What does an IR code have to do with learning? Is innovation in the world of learning only applicable to the millennial generation? Are more mature learners satisfied with the current pedagogical strategies that are employed in adult learning environments?
These are seemingly arbitrary questions that are often not considered by many educators today for a number of reasons. They are also questions that cannot be dealt with effectively unless we have a better understanding of what makes students, pupils, learners (and any other name we can come up for them) tick. In order to get people to gain the maximum benefit from the world of educational innovation we need to constantly relate the methodologies we use to 5 core factors that underpin all effective learning strategies:
- Motivation – Is the content and the methodology exciting the learner?
- Personalization – How is the learner able to relate to and apply what they have learned?
- Inclusion – Are the methodologies used in and out of the classroom creating an inclusive learning environment that account for age, physical and intellectual ability?
- Collaboration – How are learners able to learn from each other, facilitators and any other available resources and subject matter experts?
- Flexibility – Given that most people have to work and educate themselves at the same time, how is the learner able to learn without impacting too seriously on their work-life balance and their employers’ time?
The simple answer to this is by embedding technology, fun and everyday routine elements into the learning process and environment wherever possible and creating a learning evolution rather than revolution. This blog post is intended to mention some of these innovations and get training and educational professionals to then begin applying these against the principles that have just been mentioned.
Learning innovations, tools and methodologies can be broken down into 4 rough categories:
Mobile learning tools include the actual devices that make learning easier. Each has various applications within a learning framework, and this means that the tool needs to match the required outcomes, and vice versa. Mobile learning tools include laptops, mobile phones, digital cameras and tablets.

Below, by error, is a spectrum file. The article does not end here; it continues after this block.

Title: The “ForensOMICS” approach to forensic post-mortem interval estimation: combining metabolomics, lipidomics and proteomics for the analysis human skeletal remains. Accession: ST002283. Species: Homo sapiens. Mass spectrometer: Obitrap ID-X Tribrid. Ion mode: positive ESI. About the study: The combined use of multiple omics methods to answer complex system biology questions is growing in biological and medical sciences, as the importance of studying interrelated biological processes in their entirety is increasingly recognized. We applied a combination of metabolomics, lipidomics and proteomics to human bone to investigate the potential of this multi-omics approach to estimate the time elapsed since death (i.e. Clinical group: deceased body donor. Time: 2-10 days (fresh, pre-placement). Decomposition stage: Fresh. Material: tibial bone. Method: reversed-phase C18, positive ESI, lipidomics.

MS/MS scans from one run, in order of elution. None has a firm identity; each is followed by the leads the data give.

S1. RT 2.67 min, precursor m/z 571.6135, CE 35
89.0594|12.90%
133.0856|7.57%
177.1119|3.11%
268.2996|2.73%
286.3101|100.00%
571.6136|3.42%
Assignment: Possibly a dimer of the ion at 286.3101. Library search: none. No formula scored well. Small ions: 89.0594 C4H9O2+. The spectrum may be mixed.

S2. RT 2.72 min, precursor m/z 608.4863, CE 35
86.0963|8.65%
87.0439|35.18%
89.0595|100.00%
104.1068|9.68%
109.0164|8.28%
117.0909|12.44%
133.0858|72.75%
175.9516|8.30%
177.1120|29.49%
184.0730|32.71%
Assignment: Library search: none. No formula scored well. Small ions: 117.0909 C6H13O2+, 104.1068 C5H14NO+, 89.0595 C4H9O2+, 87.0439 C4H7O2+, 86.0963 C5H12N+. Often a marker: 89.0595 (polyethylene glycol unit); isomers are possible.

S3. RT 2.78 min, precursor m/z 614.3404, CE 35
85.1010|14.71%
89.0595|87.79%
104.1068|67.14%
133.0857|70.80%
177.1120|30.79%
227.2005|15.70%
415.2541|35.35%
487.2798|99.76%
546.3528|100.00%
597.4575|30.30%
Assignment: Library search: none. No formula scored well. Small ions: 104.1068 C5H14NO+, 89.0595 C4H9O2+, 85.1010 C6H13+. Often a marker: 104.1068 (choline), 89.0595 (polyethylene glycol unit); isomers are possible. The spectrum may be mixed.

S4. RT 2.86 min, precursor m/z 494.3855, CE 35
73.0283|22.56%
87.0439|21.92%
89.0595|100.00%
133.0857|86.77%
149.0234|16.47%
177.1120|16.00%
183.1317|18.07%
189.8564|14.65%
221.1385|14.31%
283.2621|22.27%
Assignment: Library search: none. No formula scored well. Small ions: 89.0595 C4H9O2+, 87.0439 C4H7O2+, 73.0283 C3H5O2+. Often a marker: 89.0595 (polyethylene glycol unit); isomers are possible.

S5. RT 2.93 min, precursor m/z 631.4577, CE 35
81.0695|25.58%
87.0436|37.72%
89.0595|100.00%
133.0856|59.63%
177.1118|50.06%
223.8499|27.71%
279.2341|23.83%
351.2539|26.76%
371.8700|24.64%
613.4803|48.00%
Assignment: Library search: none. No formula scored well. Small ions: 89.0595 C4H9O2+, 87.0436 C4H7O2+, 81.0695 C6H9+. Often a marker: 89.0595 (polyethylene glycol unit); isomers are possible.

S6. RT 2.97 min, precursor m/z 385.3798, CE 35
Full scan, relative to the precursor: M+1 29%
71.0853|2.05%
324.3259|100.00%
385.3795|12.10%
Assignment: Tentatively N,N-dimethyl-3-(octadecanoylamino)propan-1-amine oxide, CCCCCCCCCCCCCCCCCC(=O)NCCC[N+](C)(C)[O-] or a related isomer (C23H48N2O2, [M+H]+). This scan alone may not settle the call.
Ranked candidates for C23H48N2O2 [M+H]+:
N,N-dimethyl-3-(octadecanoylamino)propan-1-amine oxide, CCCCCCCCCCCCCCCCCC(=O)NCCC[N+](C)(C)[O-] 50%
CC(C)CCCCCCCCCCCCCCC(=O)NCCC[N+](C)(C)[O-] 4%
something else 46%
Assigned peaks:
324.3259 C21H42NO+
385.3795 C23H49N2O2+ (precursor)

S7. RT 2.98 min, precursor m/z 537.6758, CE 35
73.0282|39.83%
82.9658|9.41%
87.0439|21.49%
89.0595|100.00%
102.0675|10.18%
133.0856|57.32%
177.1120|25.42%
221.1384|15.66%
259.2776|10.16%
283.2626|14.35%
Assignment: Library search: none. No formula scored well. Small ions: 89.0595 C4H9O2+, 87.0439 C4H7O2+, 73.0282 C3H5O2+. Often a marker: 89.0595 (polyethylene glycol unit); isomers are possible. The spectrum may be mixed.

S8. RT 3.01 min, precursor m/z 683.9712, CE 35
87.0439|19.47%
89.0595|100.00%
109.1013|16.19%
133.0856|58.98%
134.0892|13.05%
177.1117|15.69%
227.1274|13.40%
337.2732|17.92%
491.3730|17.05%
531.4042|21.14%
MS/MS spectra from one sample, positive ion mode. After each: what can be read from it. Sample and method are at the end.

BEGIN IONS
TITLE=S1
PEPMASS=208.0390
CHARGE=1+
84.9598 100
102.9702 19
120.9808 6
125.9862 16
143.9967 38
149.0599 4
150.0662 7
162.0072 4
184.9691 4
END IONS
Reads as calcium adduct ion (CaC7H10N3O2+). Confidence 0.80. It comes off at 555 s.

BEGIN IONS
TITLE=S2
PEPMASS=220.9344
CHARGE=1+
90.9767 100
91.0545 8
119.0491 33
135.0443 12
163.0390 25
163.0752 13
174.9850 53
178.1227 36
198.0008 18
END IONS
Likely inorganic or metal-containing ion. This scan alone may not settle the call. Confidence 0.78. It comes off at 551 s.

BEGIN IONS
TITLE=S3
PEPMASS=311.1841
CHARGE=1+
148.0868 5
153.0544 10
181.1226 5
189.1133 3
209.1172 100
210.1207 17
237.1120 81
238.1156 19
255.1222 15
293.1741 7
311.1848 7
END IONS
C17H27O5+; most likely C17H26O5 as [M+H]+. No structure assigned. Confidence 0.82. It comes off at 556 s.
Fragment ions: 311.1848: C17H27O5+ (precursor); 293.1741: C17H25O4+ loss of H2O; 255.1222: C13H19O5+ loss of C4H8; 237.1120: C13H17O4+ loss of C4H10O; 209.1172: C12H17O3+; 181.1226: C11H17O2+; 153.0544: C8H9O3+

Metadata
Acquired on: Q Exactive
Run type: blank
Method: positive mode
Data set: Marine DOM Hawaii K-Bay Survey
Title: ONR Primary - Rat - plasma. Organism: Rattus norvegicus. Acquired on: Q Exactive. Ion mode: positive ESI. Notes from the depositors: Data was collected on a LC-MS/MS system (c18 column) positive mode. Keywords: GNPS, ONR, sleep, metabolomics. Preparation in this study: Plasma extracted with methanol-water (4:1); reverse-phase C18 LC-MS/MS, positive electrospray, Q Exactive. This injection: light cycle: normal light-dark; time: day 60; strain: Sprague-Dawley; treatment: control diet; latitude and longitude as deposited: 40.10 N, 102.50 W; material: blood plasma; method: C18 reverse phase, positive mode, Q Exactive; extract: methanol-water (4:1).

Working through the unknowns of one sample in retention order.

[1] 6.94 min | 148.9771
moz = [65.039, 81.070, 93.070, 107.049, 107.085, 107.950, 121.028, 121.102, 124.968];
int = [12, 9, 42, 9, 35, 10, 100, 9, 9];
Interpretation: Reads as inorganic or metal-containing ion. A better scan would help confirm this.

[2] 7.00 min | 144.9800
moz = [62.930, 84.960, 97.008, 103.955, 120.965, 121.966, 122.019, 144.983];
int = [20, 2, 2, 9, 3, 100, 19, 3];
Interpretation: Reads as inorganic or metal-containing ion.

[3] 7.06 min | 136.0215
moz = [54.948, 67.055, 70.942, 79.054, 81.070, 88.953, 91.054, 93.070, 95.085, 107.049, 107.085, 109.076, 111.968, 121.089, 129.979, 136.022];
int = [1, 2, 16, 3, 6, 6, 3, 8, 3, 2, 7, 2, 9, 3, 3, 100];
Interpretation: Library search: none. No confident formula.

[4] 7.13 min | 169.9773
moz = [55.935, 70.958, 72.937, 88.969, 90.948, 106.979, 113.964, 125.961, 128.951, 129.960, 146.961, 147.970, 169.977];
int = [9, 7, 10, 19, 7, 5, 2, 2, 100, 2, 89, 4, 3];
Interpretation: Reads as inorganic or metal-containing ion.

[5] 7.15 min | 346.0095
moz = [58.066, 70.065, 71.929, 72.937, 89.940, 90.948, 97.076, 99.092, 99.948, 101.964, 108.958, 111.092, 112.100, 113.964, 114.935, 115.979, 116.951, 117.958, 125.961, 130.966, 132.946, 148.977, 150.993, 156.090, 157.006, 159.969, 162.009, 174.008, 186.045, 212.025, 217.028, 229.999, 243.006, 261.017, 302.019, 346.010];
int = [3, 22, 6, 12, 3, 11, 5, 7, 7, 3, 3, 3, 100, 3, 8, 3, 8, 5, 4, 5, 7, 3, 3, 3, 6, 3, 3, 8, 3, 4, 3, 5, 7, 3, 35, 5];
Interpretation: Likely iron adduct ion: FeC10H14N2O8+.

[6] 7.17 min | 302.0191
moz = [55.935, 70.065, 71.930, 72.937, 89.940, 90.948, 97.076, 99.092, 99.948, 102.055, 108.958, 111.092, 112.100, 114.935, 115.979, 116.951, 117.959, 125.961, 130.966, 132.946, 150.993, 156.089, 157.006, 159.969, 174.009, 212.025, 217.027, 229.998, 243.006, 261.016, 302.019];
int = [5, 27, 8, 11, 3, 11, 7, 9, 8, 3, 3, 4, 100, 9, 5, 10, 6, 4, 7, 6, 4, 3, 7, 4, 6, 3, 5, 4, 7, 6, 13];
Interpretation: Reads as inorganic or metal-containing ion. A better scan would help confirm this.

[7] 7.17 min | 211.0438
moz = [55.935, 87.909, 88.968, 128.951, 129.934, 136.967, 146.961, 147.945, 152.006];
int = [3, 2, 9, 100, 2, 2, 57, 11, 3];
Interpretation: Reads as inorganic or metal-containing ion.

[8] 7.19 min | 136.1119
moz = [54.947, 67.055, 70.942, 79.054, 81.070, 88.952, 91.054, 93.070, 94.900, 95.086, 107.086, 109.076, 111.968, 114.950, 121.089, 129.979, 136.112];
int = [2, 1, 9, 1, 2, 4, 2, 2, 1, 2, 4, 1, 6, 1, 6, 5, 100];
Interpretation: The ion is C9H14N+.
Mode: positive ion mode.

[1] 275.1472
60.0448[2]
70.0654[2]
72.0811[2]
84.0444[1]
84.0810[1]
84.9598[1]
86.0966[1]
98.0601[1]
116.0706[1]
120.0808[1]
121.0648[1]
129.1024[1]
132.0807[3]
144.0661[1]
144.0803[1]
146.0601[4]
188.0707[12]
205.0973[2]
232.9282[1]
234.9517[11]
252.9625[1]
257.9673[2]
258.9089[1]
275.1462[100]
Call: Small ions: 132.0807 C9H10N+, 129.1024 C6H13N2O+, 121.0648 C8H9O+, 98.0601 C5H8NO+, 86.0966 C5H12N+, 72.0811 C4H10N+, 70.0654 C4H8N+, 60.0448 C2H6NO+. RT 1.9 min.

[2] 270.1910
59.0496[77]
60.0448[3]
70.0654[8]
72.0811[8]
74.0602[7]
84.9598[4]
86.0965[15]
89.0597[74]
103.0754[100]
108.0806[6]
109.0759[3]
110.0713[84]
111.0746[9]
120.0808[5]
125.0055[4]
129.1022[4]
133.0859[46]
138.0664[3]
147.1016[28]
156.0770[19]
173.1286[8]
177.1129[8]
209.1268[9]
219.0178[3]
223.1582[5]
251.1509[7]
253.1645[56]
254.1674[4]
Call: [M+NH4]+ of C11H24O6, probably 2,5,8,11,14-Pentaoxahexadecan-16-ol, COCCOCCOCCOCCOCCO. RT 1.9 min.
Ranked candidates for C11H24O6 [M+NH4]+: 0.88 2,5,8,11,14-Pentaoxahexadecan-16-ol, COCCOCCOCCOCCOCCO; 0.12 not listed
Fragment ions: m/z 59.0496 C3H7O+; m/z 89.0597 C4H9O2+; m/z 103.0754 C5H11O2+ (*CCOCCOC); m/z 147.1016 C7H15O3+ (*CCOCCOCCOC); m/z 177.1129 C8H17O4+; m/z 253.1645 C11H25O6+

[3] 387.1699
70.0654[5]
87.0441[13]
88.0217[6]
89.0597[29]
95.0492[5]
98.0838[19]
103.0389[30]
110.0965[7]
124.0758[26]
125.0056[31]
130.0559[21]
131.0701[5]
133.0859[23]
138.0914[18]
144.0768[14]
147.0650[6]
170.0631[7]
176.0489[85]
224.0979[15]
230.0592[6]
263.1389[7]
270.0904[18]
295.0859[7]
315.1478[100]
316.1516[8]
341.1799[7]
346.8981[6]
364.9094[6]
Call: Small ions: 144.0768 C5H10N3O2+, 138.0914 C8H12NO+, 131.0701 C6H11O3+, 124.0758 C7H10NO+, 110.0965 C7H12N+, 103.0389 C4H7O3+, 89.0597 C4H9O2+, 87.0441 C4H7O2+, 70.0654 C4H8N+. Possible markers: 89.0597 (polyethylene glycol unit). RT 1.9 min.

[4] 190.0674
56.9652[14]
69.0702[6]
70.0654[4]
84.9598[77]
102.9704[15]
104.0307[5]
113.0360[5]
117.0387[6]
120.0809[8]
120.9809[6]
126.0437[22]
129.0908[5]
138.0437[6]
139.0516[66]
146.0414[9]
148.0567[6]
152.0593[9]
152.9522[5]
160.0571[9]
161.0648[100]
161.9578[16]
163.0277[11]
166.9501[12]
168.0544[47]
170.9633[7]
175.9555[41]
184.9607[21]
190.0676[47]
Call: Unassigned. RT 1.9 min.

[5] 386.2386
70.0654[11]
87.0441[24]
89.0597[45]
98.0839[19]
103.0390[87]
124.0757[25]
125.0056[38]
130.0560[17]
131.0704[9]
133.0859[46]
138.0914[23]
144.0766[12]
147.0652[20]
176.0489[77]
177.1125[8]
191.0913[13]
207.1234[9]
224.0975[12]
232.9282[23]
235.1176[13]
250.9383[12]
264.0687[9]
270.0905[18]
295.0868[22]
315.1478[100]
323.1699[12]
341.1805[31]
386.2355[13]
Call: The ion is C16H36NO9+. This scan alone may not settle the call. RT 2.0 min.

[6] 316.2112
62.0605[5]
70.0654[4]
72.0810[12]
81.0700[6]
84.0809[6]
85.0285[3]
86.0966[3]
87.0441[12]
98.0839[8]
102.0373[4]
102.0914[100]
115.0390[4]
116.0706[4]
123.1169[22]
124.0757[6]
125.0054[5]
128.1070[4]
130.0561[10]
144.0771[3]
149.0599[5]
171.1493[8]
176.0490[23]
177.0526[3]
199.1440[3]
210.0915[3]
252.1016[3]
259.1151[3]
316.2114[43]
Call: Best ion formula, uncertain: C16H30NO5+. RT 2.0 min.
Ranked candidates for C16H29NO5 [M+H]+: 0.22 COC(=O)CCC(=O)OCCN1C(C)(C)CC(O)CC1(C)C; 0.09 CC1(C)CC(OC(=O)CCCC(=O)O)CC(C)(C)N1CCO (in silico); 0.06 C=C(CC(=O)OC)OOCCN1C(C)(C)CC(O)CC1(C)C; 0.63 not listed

Connected learning fits hand-in-glove with mobile learning and as the name implies relies on the use of resources that can be reached via internet and wireless connectivity. Once again mobile phones, laptops and tablets are required tools, but these must provide access to wireless networks or, in the case of PCs, be physically connected to a network.
Supported learning relies on technology that is able to assist the learning process. This enables learners to access digital information and even audio-visual prompts to support the learning process.
The three other learning categories all feed into the fourth, visual and interactive learning. This is where most learning innovations happen, as educators, trainers, facilitators and teachers are applying cutting edge technologies to make learning richer, multi-sensory and more interesting. Technologies have been combines to introduce video-conferencing, video streaming, variations of image projection, interactive whiteboards and even voting devices that allow for instantaneous tests, surveys and results, which can then be applied within the classroom. Older methodologies are still highly effective, such as storyboards and boardgames. These are being given a technology twist that makes them highly effective.
So what are some of the ways that these technologies and tools are applied innovatively? The co-evolution of technology and learning has resulted in the use of blogs, wikis, social networking, virtual environments, web applications, e-learning and digital portfolios to provide learners with enhanced opportunities to assimilate and integrate larger volumes of information in a variety of ways more quickly, while using multi-modal learning techniques to create more meaningful neural networks.
The end result? Information is retained, stored and applied far more effectively than the chalk-and-talk lectures of the past. But learning innovations do not stop there. What will the new generation of learners cut their teeth on? Generation C (the Connected Generation) and their parents can expect to see pedagogic advancements in the areas of digital gaming, console gaming, complex learning simulations, remote response systems, handheld computing, pico (handheld) projectors and interactive e-books.
So what does an IR code have to do with learning? Well imagine a learner entering a classroom where all the learning materials in e-book, e-learning, analogue or digital format all have a strange looking pixelated box in each corner, which is then scanned by the learners mobile handset. The handset then connects to any number of learning applications, databases or even an augmented reality tailored to their unique preferences and learning styles – all in the name of providing a more motivational, personalized, inclusive, collaborative and flexible learning experience.
In the words of one of the most influential educators in the last century, Dr Seuss, “Oh the places you will go!”